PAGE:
• we also compare the observed frequency of each term and their expected frequency under independance hypothesis of distribution between the two groups. This allows to compute a contingency coefficient : if this coefficient is higher than 0.3, the term is only kept in the matrix where it is overrepresented (the 0.3 threshold can be changed using the cc_test argument of rainette()).

### Divisive hierarchical clustering

The previous steps allow to split a documents corpus into two groups. To get a hierarchy of groups, we first split the whole initial corpus, then continue by splitting the biggest resulting cluster, ie the one with the most documents (unless the cluster document-term matrix is too small to compute a correspondance analysis, or if its size is smaller than the value of the min_split_members argument of rainette()).

By repeating this k - 1 times, we get a divisive hierarchical clustering of k clusters, and the corresponding dendrogram (the height of each dendrogram branch is given by the χ² value of the corresponding split). ## Double clustering algorithm

The double clustering only applies to a corpus which has been split into segments. The goal is to make clusters more robust by crossing the results of two single clusterings computed with different minimal segment sizes.

Doing a double clustering implies therefore implies that we first do two simple clusterings with distinct min_segment_size values. We then get two different dendrograms determining different clusters, here numbered from 1 to 6 : ### Cross-clusters computation

The first step of the algorithm is to cross all clusters from both dendrograms together : Each cluster of the first simple clustering is crossed with each cluster of the second one, even if both cluster do not belong to the same k level. The new resulting cluster is called a “crossed cluster” :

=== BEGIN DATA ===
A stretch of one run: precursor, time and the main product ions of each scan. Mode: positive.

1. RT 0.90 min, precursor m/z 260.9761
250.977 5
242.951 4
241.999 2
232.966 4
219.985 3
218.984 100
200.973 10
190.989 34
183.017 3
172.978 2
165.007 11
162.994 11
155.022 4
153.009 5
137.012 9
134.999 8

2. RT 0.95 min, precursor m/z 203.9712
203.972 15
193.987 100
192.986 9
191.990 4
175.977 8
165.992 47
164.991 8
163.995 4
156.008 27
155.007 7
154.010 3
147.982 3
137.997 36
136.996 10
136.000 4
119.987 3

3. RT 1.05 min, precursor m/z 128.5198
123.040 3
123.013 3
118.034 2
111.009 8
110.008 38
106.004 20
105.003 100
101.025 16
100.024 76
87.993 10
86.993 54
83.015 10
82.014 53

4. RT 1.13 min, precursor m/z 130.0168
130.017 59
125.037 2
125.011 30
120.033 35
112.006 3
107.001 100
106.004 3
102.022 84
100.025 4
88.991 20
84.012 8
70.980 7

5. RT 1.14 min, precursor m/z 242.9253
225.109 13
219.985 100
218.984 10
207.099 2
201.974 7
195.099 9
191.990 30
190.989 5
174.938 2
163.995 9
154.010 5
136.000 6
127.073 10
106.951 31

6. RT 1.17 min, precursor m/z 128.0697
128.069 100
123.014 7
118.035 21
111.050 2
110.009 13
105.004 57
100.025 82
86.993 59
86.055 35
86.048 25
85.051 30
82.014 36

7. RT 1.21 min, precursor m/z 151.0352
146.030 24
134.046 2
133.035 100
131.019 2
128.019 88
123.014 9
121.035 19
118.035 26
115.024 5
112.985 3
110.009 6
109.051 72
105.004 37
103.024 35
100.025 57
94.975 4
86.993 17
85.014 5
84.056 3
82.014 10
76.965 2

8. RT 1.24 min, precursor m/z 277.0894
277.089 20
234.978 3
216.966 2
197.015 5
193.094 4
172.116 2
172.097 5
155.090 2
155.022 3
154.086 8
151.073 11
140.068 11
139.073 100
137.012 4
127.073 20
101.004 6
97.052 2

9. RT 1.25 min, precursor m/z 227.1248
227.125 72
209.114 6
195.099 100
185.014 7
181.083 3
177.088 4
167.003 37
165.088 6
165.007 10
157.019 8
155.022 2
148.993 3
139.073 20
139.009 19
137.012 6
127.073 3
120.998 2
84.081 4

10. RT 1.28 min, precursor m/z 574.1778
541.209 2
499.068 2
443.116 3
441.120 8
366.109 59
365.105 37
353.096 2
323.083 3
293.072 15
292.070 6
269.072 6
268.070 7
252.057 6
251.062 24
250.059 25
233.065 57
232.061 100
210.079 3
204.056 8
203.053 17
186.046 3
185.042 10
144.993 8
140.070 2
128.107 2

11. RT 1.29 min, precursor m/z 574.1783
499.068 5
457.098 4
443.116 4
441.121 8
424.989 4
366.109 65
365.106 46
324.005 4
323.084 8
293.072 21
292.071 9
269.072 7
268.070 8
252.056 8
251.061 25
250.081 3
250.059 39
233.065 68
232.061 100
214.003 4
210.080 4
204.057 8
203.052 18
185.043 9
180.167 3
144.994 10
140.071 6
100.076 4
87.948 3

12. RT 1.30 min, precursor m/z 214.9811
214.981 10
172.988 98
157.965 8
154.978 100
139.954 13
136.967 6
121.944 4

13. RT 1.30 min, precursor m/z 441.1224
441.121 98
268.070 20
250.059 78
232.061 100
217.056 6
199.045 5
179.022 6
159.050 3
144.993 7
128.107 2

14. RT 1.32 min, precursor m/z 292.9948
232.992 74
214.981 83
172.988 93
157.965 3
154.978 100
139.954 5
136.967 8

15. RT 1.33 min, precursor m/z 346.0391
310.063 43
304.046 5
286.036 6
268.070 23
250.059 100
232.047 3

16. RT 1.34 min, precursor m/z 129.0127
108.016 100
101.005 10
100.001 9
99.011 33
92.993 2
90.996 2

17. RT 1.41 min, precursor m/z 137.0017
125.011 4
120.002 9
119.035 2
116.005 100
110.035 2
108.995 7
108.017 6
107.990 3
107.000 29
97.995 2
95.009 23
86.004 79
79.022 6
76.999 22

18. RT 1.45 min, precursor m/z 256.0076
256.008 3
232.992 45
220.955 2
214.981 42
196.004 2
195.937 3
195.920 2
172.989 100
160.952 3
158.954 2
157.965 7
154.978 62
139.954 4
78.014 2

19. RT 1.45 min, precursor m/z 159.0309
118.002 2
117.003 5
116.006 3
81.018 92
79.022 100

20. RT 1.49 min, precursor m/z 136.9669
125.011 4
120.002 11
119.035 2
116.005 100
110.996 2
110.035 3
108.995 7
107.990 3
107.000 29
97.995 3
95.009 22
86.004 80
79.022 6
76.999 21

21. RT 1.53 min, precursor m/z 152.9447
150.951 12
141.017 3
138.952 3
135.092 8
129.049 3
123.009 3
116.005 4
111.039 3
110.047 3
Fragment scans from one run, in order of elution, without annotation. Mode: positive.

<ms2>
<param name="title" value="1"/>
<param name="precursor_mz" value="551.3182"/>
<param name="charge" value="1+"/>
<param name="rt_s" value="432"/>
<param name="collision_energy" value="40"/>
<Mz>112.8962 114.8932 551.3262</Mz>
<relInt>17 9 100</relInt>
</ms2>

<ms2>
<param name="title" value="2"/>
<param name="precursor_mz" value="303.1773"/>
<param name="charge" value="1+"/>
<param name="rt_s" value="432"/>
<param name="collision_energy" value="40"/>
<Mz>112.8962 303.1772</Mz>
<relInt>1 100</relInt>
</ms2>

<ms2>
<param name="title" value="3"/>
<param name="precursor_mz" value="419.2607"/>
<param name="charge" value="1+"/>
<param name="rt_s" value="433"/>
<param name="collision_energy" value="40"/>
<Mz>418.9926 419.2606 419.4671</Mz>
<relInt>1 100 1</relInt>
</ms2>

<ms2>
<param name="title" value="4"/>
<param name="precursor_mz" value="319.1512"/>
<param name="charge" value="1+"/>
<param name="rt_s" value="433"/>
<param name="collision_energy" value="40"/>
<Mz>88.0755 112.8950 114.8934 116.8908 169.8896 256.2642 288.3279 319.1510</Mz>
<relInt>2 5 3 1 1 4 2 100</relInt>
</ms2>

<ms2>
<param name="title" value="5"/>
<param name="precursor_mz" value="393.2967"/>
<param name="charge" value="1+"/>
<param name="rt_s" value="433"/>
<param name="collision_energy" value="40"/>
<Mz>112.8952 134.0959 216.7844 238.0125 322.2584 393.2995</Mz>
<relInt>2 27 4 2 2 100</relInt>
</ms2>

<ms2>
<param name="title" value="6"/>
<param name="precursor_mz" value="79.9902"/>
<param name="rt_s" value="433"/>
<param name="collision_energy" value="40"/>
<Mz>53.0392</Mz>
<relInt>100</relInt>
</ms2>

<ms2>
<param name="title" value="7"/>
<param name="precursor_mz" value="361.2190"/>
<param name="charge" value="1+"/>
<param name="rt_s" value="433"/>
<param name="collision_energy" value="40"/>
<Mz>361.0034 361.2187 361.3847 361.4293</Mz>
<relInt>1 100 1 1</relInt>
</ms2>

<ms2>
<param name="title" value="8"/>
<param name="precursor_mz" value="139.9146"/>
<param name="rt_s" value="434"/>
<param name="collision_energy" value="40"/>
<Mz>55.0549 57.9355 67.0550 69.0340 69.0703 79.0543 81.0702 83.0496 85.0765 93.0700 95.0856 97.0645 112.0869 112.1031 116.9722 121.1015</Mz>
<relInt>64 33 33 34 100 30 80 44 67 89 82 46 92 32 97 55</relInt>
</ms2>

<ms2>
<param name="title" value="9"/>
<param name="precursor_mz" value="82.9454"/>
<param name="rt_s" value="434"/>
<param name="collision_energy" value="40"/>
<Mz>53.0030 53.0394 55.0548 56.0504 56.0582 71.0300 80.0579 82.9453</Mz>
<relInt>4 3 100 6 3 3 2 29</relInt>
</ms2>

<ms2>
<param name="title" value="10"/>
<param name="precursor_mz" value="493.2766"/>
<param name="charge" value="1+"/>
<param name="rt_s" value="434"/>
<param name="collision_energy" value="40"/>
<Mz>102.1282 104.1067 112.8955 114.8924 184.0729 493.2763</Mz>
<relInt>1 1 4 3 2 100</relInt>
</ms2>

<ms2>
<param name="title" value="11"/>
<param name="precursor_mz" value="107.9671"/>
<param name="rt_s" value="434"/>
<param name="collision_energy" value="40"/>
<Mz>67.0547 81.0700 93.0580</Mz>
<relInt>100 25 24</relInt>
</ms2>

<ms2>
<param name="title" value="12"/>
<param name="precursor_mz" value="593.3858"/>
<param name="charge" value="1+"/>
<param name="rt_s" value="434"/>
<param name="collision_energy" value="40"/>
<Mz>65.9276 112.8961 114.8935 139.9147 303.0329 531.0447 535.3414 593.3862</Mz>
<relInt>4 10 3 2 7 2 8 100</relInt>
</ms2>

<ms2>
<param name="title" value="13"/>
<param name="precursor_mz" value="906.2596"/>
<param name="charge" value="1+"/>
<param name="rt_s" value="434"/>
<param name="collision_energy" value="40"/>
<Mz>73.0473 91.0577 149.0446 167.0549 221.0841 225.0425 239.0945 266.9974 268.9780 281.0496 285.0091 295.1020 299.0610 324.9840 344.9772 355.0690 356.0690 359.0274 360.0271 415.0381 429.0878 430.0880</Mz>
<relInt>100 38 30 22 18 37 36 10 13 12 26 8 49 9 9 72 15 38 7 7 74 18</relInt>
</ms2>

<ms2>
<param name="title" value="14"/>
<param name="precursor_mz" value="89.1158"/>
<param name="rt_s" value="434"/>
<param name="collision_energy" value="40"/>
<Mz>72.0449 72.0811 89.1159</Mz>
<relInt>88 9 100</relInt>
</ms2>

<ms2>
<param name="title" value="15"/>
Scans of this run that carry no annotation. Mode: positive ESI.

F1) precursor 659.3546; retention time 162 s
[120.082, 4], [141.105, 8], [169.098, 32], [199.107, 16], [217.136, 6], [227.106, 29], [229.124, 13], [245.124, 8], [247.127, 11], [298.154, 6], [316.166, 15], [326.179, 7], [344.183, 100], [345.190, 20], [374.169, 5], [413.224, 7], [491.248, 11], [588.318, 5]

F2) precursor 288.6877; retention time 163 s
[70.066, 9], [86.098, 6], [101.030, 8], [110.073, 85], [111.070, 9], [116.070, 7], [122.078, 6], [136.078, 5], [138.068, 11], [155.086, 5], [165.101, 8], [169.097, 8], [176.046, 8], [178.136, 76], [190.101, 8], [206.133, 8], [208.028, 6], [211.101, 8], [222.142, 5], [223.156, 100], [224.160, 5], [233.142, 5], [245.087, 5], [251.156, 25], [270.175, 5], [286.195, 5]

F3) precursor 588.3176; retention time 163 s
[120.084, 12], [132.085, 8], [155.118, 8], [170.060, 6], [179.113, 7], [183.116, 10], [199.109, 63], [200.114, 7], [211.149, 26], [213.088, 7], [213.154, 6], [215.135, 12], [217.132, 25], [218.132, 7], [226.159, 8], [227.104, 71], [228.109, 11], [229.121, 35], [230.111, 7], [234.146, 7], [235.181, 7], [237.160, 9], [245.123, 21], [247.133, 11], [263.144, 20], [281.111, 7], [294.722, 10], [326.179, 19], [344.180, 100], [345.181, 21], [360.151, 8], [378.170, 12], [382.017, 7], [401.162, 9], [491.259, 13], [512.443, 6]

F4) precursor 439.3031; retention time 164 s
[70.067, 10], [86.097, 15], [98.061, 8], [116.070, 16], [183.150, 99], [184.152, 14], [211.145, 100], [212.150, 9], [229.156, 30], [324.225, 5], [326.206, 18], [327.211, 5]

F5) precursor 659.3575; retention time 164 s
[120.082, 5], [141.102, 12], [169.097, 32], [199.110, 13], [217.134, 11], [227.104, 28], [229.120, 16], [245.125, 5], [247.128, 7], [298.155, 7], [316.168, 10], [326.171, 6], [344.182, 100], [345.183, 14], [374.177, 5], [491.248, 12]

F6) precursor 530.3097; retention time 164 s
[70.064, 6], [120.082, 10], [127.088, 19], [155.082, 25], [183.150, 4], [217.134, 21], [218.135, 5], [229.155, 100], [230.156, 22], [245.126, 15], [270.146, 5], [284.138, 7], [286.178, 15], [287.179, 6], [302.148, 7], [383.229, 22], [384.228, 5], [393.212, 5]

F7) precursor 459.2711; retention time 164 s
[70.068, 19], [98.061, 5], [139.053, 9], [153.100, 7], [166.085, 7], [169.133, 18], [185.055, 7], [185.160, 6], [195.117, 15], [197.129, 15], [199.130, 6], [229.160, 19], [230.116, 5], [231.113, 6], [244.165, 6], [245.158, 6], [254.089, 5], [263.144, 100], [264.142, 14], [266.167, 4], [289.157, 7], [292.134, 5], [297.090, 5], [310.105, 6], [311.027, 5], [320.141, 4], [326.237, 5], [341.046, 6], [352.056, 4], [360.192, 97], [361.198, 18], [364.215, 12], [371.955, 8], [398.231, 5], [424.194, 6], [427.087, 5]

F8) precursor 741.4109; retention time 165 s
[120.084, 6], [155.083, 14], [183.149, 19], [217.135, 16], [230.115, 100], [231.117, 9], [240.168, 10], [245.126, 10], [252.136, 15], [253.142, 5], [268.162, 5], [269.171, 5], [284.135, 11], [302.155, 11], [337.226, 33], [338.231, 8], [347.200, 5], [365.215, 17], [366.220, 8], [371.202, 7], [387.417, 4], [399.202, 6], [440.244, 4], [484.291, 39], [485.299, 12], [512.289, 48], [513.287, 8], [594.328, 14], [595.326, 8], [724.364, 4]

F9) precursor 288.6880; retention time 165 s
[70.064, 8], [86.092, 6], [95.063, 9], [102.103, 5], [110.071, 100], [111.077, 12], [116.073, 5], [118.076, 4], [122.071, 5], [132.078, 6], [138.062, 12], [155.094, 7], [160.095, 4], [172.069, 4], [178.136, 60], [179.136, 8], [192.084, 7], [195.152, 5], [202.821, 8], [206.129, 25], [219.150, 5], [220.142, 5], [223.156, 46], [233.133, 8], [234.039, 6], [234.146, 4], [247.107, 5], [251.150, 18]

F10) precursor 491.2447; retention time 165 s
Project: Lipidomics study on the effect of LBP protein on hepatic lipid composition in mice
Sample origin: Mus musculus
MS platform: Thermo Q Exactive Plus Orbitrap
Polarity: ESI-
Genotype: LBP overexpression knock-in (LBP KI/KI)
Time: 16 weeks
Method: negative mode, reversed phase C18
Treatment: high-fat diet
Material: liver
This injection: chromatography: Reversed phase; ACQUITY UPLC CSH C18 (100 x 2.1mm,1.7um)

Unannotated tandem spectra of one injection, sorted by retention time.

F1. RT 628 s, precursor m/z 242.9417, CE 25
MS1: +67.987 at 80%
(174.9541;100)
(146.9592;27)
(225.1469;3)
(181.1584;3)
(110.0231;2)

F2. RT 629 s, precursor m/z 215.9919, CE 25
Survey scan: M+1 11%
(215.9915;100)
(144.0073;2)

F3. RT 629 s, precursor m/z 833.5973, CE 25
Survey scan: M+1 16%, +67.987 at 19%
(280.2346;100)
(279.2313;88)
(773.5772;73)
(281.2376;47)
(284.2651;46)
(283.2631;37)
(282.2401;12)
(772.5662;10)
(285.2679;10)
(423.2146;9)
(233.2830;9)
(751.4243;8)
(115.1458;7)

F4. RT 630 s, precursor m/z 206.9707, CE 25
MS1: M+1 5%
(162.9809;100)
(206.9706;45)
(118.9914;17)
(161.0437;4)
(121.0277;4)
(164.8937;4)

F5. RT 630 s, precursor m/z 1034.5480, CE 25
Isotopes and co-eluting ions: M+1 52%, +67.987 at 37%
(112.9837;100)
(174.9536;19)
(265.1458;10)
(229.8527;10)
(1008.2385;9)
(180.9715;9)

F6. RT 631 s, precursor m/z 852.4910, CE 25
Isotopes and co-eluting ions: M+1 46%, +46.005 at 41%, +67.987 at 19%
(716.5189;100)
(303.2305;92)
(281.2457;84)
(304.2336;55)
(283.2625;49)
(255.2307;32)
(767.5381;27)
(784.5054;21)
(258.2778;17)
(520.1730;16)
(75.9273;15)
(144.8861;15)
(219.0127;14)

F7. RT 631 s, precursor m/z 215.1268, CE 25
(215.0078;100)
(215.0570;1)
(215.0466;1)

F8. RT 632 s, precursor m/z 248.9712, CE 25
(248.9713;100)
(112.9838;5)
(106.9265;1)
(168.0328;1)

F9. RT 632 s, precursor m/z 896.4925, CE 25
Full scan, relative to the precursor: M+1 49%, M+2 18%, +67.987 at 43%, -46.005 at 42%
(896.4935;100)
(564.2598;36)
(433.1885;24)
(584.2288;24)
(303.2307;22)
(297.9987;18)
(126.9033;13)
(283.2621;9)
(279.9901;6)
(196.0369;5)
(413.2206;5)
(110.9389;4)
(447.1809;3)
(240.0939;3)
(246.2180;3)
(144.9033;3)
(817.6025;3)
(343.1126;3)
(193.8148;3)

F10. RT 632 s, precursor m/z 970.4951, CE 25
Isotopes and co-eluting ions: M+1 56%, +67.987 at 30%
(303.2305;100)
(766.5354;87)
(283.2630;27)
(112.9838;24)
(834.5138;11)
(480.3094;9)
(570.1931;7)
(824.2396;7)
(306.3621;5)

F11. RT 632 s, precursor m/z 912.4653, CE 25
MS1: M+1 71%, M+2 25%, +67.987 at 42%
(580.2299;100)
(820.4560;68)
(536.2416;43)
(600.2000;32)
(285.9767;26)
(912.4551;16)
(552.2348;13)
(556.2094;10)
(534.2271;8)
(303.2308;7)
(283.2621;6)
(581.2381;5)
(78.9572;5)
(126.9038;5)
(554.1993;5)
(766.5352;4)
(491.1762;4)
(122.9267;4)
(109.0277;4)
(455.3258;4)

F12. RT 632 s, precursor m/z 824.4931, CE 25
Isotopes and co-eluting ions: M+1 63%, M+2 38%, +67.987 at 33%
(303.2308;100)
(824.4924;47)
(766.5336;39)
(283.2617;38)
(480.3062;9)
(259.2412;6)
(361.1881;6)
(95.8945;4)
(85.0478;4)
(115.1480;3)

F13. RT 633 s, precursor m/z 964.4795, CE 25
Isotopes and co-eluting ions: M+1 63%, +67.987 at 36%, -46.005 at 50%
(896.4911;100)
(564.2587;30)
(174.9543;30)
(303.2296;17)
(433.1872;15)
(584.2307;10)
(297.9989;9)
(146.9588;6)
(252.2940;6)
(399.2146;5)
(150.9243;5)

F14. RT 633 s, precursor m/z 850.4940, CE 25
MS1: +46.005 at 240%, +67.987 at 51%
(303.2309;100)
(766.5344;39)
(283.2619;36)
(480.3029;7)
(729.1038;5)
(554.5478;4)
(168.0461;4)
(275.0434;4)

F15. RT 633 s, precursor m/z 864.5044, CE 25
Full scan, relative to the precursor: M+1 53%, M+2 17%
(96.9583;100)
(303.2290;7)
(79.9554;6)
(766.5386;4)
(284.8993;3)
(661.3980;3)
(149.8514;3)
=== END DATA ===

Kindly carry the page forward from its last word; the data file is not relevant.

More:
• for each crossed cluster, we compute its size, ie the number of segments belonging to both clusters.
• using this size, the size of both clusters and the total number of segments, we can create a cross table of clusters membership : we compute the χ² value of this table, which can be seen as an “association coefficient” between the two clusters.
• if two different crossed clusters hold exactly the same segments, we only keep one.
• if a crossed cluster size is lower than the value of the min_members argument of rainette2(), it is discarded.
• if a crossed cluster has an association χ² lower than the value of the min_chi2 argument of rainette2(), it is discarded.
Crossed cluster Size Association χ²
11 25 41.2
12 102 30.1
13 59 87.3
14 41 94.0
15 0 -
16 13 6.2
21 0 -
66 5 3.1

Once these crossed clusters have been computed, two types of analysis are possible.

#### “full” analysis

The first type, called a “full” analysis (full = TRUE argument of rainette2()), retains for the following steps all the crossed clusters with a size greater than zero (if these have not already been filtered out at the previous step). In the previous example, we would keep :

Crossed cluster Size Association χ²
11 25 41.2
12 102 30.1
13 59 87.3
14 41 94.0
16 13 6.2
66 5 3.1

#### “classical” analysis

The second type, called a “classical” analysis (full = FALSE argument of rainette2()), only keeps for the following steps the crossed clusters whose clusters are mutually most associated. Thus, if we consider the crossed cluster crossing cluster x and cluster y, we only keep this crossed cluster if y is the cluster with the highest association χ² with x, and if at the same time x is the cluster with the highest association χ² with y.